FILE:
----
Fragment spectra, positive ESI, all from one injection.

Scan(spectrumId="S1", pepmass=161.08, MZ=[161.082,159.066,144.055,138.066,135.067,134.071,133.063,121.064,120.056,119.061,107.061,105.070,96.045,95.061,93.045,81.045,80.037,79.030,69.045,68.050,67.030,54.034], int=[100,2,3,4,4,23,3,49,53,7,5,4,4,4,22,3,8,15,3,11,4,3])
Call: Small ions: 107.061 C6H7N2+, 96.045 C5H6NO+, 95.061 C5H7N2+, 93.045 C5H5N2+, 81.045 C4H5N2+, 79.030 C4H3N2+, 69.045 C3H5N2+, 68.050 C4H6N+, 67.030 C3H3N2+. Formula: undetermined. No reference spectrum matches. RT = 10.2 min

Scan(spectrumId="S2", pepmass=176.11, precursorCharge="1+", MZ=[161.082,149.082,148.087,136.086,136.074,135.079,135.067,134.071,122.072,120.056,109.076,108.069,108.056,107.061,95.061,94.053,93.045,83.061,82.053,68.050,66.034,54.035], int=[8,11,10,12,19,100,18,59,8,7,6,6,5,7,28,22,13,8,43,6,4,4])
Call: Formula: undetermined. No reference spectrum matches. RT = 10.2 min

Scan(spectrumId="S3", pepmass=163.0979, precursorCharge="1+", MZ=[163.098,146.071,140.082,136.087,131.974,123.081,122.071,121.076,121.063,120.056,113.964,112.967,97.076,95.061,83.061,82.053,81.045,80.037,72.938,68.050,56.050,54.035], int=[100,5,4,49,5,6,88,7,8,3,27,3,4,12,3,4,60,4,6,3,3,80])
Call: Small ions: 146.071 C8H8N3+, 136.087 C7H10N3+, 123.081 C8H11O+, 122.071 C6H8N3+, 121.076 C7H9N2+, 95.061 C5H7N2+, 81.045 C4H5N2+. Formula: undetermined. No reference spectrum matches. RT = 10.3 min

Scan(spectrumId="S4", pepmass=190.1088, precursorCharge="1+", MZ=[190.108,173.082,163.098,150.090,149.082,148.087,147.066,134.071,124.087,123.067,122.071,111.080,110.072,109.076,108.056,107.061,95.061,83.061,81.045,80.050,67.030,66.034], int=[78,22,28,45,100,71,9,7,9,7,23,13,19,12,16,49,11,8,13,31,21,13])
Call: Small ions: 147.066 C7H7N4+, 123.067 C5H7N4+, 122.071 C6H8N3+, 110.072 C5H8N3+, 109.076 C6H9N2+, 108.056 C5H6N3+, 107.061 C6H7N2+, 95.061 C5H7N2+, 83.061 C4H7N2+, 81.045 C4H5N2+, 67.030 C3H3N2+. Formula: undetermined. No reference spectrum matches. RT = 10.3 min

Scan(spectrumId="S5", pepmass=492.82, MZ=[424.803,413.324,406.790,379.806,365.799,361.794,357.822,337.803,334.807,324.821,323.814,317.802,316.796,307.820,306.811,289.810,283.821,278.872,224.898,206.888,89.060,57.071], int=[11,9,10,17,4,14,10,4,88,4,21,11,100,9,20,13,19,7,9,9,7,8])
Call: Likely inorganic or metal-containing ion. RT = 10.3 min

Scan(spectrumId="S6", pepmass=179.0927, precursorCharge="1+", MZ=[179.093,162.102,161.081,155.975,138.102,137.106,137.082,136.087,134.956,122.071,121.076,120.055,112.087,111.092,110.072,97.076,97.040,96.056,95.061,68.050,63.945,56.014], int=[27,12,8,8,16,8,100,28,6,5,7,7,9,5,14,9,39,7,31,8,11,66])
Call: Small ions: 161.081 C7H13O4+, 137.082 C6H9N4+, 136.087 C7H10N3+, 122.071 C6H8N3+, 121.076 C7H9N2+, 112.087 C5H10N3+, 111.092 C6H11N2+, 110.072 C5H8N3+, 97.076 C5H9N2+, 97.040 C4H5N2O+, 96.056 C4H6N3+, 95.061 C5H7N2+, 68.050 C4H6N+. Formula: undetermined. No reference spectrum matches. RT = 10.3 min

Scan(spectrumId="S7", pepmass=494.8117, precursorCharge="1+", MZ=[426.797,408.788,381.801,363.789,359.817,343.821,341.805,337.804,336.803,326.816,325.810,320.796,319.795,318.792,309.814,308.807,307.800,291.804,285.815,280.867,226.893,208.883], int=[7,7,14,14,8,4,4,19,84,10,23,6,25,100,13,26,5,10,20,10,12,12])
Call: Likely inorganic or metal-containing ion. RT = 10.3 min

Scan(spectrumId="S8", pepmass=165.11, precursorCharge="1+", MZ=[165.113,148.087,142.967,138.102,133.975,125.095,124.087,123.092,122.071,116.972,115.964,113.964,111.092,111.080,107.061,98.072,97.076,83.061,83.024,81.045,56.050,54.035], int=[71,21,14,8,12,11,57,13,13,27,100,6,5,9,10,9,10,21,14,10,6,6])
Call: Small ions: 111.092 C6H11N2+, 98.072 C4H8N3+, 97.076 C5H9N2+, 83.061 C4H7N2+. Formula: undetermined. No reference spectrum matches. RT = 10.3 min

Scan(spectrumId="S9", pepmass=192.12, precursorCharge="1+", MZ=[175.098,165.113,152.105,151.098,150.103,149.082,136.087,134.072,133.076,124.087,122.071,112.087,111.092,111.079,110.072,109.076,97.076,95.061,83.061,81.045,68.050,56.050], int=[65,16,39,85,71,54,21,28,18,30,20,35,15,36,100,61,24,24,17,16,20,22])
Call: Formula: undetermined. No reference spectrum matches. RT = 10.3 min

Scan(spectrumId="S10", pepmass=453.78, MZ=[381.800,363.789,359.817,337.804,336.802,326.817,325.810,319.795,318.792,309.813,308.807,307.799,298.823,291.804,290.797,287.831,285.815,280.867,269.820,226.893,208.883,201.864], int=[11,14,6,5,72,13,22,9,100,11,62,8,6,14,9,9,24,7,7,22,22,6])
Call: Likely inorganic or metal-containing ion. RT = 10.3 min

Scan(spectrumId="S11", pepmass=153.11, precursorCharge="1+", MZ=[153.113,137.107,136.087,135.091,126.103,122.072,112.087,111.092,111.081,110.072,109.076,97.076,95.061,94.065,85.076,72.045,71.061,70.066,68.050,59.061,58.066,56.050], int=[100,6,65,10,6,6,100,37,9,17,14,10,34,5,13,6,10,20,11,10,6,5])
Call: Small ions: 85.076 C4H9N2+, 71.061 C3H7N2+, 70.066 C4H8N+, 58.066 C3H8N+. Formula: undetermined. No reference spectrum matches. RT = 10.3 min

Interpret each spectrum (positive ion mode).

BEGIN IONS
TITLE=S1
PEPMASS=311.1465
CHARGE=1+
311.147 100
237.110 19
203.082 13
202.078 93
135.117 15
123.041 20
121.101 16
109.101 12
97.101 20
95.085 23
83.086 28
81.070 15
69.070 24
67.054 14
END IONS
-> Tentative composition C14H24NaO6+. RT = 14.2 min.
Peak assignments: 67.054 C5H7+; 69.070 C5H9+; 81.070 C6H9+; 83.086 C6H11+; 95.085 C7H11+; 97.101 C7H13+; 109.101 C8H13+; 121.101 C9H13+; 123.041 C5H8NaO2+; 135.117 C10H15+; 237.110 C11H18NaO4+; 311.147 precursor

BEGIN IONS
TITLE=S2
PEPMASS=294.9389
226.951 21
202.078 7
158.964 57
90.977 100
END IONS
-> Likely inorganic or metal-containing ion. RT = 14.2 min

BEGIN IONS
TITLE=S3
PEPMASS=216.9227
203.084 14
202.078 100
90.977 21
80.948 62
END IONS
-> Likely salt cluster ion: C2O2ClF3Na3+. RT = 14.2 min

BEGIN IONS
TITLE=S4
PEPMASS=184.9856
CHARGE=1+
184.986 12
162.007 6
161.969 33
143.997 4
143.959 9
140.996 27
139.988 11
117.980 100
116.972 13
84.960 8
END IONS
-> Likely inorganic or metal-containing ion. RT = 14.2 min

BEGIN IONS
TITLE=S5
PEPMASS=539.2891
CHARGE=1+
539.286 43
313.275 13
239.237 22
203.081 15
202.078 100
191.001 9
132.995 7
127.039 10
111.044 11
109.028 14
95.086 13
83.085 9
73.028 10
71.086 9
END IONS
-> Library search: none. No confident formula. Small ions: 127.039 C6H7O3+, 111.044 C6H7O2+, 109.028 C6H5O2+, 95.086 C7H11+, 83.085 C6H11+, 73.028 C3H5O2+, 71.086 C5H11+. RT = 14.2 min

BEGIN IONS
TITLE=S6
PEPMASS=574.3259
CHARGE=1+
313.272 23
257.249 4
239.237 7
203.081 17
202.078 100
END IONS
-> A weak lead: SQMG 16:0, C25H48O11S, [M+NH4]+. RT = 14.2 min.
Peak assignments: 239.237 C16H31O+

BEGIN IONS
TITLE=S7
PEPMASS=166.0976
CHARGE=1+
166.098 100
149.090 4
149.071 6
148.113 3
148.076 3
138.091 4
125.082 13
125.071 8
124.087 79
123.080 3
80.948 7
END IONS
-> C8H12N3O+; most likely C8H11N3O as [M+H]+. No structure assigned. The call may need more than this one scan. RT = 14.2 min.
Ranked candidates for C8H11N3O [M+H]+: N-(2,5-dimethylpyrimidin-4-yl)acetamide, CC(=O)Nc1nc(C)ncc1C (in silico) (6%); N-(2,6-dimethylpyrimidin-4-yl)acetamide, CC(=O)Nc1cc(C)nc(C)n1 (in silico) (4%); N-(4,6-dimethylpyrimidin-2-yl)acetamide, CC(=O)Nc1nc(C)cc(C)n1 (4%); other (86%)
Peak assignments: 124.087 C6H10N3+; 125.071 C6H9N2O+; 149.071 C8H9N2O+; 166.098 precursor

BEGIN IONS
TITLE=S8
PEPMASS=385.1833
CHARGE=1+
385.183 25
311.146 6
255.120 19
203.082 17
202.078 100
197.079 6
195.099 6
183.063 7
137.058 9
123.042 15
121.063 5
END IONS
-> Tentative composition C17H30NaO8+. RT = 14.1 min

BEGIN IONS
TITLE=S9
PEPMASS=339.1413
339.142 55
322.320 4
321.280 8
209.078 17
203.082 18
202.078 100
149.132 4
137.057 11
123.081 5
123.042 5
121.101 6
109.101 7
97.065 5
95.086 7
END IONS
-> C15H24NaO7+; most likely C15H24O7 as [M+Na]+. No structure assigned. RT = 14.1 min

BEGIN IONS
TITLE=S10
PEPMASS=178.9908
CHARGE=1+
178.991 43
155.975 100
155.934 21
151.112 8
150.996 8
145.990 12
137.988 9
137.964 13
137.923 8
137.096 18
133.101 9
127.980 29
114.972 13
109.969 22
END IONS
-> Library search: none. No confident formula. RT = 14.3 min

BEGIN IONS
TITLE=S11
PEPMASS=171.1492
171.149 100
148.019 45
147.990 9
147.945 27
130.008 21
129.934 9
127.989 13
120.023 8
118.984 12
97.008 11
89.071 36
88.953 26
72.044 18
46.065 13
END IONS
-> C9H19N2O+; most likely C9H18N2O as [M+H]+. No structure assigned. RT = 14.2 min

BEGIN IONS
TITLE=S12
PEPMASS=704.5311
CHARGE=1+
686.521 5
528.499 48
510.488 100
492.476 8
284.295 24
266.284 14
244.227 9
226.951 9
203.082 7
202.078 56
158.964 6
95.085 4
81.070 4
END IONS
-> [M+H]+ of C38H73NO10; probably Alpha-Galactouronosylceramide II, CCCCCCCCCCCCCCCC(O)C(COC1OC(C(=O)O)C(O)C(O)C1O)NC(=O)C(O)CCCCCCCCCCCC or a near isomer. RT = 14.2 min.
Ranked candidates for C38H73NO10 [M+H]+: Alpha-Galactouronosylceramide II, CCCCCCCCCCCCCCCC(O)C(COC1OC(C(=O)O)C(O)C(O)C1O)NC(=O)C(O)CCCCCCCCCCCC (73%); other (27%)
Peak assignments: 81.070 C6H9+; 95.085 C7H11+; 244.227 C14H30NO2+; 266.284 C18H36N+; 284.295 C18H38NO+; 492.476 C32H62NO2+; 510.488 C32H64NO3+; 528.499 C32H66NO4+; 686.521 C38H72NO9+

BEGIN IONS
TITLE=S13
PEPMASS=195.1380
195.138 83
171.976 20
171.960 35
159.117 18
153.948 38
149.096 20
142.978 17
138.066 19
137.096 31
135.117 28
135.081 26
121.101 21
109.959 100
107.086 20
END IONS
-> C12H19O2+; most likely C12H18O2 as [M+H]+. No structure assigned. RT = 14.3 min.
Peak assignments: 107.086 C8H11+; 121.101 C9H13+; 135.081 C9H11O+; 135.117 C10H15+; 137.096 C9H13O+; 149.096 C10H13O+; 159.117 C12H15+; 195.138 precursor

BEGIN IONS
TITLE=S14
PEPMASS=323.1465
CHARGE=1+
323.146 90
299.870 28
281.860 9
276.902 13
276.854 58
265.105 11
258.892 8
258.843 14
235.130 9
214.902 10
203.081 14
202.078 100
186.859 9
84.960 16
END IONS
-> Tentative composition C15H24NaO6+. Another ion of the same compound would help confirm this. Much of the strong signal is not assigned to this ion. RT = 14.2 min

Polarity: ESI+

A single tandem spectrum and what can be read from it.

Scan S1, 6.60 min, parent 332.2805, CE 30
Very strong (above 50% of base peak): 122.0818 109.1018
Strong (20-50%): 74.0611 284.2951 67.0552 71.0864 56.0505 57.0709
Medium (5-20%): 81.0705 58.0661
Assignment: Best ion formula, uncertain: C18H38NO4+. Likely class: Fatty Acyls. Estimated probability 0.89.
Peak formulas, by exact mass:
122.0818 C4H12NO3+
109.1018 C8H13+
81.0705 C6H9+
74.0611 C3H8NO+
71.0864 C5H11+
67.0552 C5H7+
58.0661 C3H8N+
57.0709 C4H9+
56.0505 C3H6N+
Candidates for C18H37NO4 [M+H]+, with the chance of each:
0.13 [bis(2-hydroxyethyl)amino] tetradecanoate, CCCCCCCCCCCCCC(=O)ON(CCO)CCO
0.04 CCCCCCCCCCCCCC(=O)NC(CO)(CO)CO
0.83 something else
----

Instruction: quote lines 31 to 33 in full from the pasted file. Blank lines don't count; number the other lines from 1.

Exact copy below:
203.082 13
202.078 93
135.117 15